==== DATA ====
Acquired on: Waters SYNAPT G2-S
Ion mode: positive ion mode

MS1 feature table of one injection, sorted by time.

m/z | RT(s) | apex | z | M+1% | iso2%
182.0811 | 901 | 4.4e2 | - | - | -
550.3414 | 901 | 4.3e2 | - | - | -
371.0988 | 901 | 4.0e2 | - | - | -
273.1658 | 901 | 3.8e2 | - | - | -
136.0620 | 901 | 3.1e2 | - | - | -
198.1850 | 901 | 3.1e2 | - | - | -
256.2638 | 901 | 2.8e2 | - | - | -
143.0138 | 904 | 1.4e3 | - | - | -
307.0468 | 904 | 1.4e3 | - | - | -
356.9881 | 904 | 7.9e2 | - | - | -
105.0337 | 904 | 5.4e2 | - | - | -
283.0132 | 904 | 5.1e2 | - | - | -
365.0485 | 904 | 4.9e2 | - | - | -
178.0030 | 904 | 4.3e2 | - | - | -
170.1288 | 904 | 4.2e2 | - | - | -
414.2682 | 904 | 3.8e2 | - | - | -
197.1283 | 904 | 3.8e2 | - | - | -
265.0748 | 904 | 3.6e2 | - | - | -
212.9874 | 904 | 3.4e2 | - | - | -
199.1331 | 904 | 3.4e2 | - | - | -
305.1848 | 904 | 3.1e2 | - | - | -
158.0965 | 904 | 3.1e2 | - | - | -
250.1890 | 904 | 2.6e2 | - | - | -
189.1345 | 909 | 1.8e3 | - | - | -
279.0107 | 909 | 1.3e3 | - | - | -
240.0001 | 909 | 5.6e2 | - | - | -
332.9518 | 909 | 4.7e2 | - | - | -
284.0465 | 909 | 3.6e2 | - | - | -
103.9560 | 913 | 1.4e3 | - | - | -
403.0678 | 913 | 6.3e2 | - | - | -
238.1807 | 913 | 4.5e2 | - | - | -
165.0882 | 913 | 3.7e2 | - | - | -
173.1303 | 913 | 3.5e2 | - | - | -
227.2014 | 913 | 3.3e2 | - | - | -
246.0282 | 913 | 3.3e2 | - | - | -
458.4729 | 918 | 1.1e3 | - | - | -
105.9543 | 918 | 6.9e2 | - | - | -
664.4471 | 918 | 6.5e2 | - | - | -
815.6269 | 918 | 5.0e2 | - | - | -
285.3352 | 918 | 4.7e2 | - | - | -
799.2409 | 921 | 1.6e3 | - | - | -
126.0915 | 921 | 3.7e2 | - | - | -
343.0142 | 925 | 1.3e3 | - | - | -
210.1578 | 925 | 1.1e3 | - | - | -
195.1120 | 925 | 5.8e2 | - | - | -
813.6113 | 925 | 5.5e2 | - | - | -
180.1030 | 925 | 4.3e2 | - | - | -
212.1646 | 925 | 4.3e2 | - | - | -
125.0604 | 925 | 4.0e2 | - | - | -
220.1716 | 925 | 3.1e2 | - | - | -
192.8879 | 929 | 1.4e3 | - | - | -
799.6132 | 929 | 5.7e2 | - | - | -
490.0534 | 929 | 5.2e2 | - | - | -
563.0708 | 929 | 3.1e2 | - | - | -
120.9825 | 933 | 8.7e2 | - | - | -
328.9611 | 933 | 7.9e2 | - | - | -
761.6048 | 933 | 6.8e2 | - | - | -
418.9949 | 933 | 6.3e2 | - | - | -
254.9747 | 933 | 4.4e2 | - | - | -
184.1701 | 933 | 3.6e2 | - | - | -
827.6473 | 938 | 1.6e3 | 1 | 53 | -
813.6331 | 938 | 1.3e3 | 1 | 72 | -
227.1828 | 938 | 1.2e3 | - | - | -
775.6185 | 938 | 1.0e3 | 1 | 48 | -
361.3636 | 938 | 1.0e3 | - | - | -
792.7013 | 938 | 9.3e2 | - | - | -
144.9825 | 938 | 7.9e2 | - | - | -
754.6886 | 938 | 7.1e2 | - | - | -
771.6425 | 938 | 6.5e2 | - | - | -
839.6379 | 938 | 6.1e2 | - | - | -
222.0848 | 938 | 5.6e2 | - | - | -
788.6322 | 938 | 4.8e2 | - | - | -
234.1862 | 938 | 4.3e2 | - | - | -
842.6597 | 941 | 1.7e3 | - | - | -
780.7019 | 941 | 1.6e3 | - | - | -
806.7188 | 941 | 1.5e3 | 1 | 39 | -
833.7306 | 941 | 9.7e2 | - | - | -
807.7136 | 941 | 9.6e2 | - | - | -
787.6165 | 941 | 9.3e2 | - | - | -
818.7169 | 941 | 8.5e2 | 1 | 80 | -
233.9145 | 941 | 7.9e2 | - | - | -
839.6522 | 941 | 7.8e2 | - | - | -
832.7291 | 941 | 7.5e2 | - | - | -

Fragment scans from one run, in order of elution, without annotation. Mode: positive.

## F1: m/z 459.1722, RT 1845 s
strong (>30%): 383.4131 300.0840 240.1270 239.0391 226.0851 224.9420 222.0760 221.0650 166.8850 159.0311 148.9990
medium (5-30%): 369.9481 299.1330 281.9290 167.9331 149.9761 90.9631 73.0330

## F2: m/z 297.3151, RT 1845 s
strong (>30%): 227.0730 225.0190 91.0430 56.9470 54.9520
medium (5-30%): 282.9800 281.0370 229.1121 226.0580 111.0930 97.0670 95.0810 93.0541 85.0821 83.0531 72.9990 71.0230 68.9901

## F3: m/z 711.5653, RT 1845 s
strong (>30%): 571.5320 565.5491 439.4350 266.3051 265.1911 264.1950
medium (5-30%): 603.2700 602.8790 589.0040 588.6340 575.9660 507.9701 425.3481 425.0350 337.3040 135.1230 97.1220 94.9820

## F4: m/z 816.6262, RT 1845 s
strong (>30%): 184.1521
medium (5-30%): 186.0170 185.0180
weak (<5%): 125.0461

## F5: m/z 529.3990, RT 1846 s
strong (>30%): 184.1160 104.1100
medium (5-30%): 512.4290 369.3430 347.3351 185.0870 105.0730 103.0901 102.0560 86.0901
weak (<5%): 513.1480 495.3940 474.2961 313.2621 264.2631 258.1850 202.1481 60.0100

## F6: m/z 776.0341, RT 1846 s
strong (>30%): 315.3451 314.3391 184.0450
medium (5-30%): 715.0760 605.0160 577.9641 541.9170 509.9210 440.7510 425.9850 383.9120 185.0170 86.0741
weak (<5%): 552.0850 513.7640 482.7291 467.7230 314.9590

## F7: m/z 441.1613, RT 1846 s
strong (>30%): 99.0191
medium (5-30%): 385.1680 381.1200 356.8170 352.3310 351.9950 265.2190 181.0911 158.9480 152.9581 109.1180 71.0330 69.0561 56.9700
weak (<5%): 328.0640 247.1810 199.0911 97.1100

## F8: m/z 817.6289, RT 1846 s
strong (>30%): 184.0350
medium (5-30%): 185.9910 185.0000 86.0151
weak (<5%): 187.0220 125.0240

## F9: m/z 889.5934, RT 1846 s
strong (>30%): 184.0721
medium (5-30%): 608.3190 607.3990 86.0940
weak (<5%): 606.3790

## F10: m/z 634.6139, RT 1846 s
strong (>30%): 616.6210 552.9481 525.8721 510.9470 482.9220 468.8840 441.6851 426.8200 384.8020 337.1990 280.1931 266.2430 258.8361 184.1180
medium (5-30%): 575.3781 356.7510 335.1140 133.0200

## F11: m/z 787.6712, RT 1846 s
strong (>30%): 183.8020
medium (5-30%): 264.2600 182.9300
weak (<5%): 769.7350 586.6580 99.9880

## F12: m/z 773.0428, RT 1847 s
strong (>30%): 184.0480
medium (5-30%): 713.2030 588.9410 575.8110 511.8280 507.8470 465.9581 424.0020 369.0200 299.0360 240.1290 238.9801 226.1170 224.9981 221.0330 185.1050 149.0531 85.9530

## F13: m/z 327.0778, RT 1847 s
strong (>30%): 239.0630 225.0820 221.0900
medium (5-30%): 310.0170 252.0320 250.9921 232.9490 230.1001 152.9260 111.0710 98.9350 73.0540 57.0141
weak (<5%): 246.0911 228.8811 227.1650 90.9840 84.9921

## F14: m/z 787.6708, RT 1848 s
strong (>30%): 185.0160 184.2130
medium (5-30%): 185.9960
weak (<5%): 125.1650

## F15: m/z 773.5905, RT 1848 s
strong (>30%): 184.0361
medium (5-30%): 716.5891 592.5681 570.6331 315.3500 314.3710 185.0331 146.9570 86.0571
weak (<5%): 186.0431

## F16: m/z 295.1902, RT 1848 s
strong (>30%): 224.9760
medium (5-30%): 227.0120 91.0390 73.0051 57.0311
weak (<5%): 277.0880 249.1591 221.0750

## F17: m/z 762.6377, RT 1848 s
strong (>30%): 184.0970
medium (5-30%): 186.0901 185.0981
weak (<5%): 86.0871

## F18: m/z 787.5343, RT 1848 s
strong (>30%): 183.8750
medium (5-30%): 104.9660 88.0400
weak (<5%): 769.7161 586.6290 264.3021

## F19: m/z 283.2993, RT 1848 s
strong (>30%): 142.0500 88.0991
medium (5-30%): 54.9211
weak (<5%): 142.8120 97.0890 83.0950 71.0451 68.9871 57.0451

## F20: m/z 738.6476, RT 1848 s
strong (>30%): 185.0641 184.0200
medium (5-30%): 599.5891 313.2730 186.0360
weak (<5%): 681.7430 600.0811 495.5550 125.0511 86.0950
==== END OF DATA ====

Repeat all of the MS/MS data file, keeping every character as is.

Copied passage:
Acquired on: Waters SYNAPT G2-S
Ion mode: positive ion mode

MS1 feature table of one injection, sorted by time.

m/z | RT(s) | apex | z | M+1% | iso2%
182.0811 | 901 | 4.4e2 | - | - | -
550.3414 | 901 | 4.3e2 | - | - | -
371.0988 | 901 | 4.0e2 | - | - | -
273.1658 | 901 | 3.8e2 | - | - | -
136.0620 | 901 | 3.1e2 | - | - | -
198.1850 | 901 | 3.1e2 | - | - | -
256.2638 | 901 | 2.8e2 | - | - | -
143.0138 | 904 | 1.4e3 | - | - | -
307.0468 | 904 | 1.4e3 | - | - | -
356.9881 | 904 | 7.9e2 | - | - | -
105.0337 | 904 | 5.4e2 | - | - | -
283.0132 | 904 | 5.1e2 | - | - | -
365.0485 | 904 | 4.9e2 | - | - | -
178.0030 | 904 | 4.3e2 | - | - | -
170.1288 | 904 | 4.2e2 | - | - | -
414.2682 | 904 | 3.8e2 | - | - | -
197.1283 | 904 | 3.8e2 | - | - | -
265.0748 | 904 | 3.6e2 | - | - | -
212.9874 | 904 | 3.4e2 | - | - | -
199.1331 | 904 | 3.4e2 | - | - | -
305.1848 | 904 | 3.1e2 | - | - | -
158.0965 | 904 | 3.1e2 | - | - | -
250.1890 | 904 | 2.6e2 | - | - | -
189.1345 | 909 | 1.8e3 | - | - | -
279.0107 | 909 | 1.3e3 | - | - | -
240.0001 | 909 | 5.6e2 | - | - | -
332.9518 | 909 | 4.7e2 | - | - | -
284.0465 | 909 | 3.6e2 | - | - | -
103.9560 | 913 | 1.4e3 | - | - | -
403.0678 | 913 | 6.3e2 | - | - | -
238.1807 | 913 | 4.5e2 | - | - | -
165.0882 | 913 | 3.7e2 | - | - | -
173.1303 | 913 | 3.5e2 | - | - | -
227.2014 | 913 | 3.3e2 | - | - | -
246.0282 | 913 | 3.3e2 | - | - | -
458.4729 | 918 | 1.1e3 | - | - | -
105.9543 | 918 | 6.9e2 | - | - | -
664.4471 | 918 | 6.5e2 | - | - | -
815.6269 | 918 | 5.0e2 | - | - | -
285.3352 | 918 | 4.7e2 | - | - | -
799.2409 | 921 | 1.6e3 | - | - | -
126.0915 | 921 | 3.7e2 | - | - | -
343.0142 | 925 | 1.3e3 | - | - | -
210.1578 | 925 | 1.1e3 | - | - | -
195.1120 | 925 | 5.8e2 | - | - | -
813.6113 | 925 | 5.5e2 | - | - | -
180.1030 | 925 | 4.3e2 | - | - | -
212.1646 | 925 | 4.3e2 | - | - | -
125.0604 | 925 | 4.0e2 | - | - | -
220.1716 | 925 | 3.1e2 | - | - | -
192.8879 | 929 | 1.4e3 | - | - | -
799.6132 | 929 | 5.7e2 | - | - | -
490.0534 | 929 | 5.2e2 | - | - | -
563.0708 | 929 | 3.1e2 | - | - | -
120.9825 | 933 | 8.7e2 | - | - | -
328.9611 | 933 | 7.9e2 | - | - | -
761.6048 | 933 | 6.8e2 | - | - | -
418.9949 | 933 | 6.3e2 | - | - | -
254.9747 | 933 | 4.4e2 | - | - | -
184.1701 | 933 | 3.6e2 | - | - | -
827.6473 | 938 | 1.6e3 | 1 | 53 | -
813.6331 | 938 | 1.3e3 | 1 | 72 | -
227.1828 | 938 | 1.2e3 | - | - | -
775.6185 | 938 | 1.0e3 | 1 | 48 | -
361.3636 | 938 | 1.0e3 | - | - | -
792.7013 | 938 | 9.3e2 | - | - | -
144.9825 | 938 | 7.9e2 | - | - | -
754.6886 | 938 | 7.1e2 | - | - | -
771.6425 | 938 | 6.5e2 | - | - | -
839.6379 | 938 | 6.1e2 | - | - | -
222.0848 | 938 | 5.6e2 | - | - | -
788.6322 | 938 | 4.8e2 | - | - | -
234.1862 | 938 | 4.3e2 | - | - | -
842.6597 | 941 | 1.7e3 | - | - | -
780.7019 | 941 | 1.6e3 | - | - | -
806.7188 | 941 | 1.5e3 | 1 | 39 | -
833.7306 | 941 | 9.7e2 | - | - | -
807.7136 | 941 | 9.6e2 | - | - | -
787.6165 | 941 | 9.3e2 | - | - | -
818.7169 | 941 | 8.5e2 | 1 | 80 | -
233.9145 | 941 | 7.9e2 | - | - | -
839.6522 | 941 | 7.8e2 | - | - | -
832.7291 | 941 | 7.5e2 | - | - | -

Fragment scans from one run, in order of elution, without annotation. Mode: positive.

## F1: m/z 459.1722, RT 1845 s
strong (>30%): 383.4131 300.0840 240.1270 239.0391 226.0851 224.9420 222.0760 221.0650 166.8850 159.0311 148.9990
medium (5-30%): 369.9481 299.1330 281.9290 167.9331 149.9761 90.9631 73.0330

## F2: m/z 297.3151, RT 1845 s
strong (>30%): 227.0730 225.0190 91.0430 56.9470 54.9520
medium (5-30%): 282.9800 281.0370 229.1121 226.0580 111.0930 97.0670 95.0810 93.0541 85.0821 83.0531 72.9990 71.0230 68.9901

## F3: m/z 711.5653, RT 1845 s
strong (>30%): 571.5320 565.5491 439.4350 266.3051 265.1911 264.1950
medium (5-30%): 603.2700 602.8790 589.0040 588.6340 575.9660 507.9701 425.3481 425.0350 337.3040 135.1230 97.1220 94.9820

## F4: m/z 816.6262, RT 1845 s
strong (>30%): 184.1521
medium (5-30%): 186.0170 185.0180
weak (<5%): 125.0461

## F5: m/z 529.3990, RT 1846 s
strong (>30%): 184.1160 104.1100
medium (5-30%): 512.4290 369.3430 347.3351 185.0870 105.0730 103.0901 102.0560 86.0901
weak (<5%): 513.1480 495.3940 474.2961 313.2621 264.2631 258.1850 202.1481 60.0100

## F6: m/z 776.0341, RT 1846 s
strong (>30%): 315.3451 314.3391 184.0450
medium (5-30%): 715.0760 605.0160 577.9641 541.9170 509.9210 440.7510 425.9850 383.9120 185.0170 86.0741
weak (<5%): 552.0850 513.7640 482.7291 467.7230 314.9590

## F7: m/z 441.1613, RT 1846 s
strong (>30%): 99.0191
medium (5-30%): 385.1680 381.1200 356.8170 352.3310 351.9950 265.2190 181.0911 158.9480 152.9581 109.1180 71.0330 69.0561 56.9700
weak (<5%): 328.0640 247.1810 199.0911 97.1100

## F8: m/z 817.6289, RT 1846 s
strong (>30%): 184.0350
medium (5-30%): 185.9910 185.0000 86.0151
weak (<5%): 187.0220 125.0240

## F9: m/z 889.5934, RT 1846 s
strong (>30%): 184.0721
medium (5-30%): 608.3190 607.3990 86.0940
weak (<5%): 606.3790

## F10: m/z 634.6139, RT 1846 s
strong (>30%): 616.6210 552.9481 525.8721 510.9470 482.9220 468.8840 441.6851 426.8200 384.8020 337.1990 280.1931 266.2430 258.8361 184.1180
medium (5-30%): 575.3781 356.7510 335.1140 133.0200

## F11: m/z 787.6712, RT 1846 s
strong (>30%): 183.8020
medium (5-30%): 264.2600 182.9300
weak (<5%): 769.7350 586.6580 99.9880

## F12: m/z 773.0428, RT 1847 s
strong (>30%): 184.0480
medium (5-30%): 713.2030 588.9410 575.8110 511.8280 507.8470 465.9581 424.0020 369.0200 299.0360 240.1290 238.9801 226.1170 224.9981 221.0330 185.1050 149.0531 85.9530

## F13: m/z 327.0778, RT 1847 s
strong (>30%): 239.0630 225.0820 221.0900
medium (5-30%): 310.0170 252.0320 250.9921 232.9490 230.1001 152.9260 111.0710 98.9350 73.0540 57.0141
weak (<5%): 246.0911 228.8811 227.1650 90.9840 84.9921

## F14: m/z 787.6708, RT 1848 s
strong (>30%): 185.0160 184.2130
medium (5-30%): 185.9960
weak (<5%): 125.1650

## F15: m/z 773.5905, RT 1848 s
strong (>30%): 184.0361
medium (5-30%): 716.5891 592.5681 570.6331 315.3500 314.3710 185.0331 146.9570 86.0571
weak (<5%): 186.0431

## F16: m/z 295.1902, RT 1848 s
strong (>30%): 224.9760
medium (5-30%): 227.0120 91.0390 73.0051 57.0311
weak (<5%): 277.0880 249.1591 221.0750

## F17: m/z 762.6377, RT 1848 s
strong (>30%): 184.0970
medium (5-30%): 186.0901 185.0981
weak (<5%): 86.0871

## F18: m/z 787.5343, RT 1848 s
strong (>30%): 183.8750
medium (5-30%): 104.9660 88.0400
weak (<5%): 769.7161 586.6290 264.3021

## F19: m/z 283.2993, RT 1848 s
strong (>30%): 142.0500 88.0991
medium (5-30%): 54.9211
weak (<5%): 142.8120 97.0890 83.0950 71.0451 68.9871 57.0451

## F20: m/z 738.6476, RT 1848 s
strong (>30%): 185.0641 184.0200
medium (5-30%): 599.5891 313.2730 186.0360
weak (<5%): 681.7430 600.0811 495.5550 125.0511 86.0950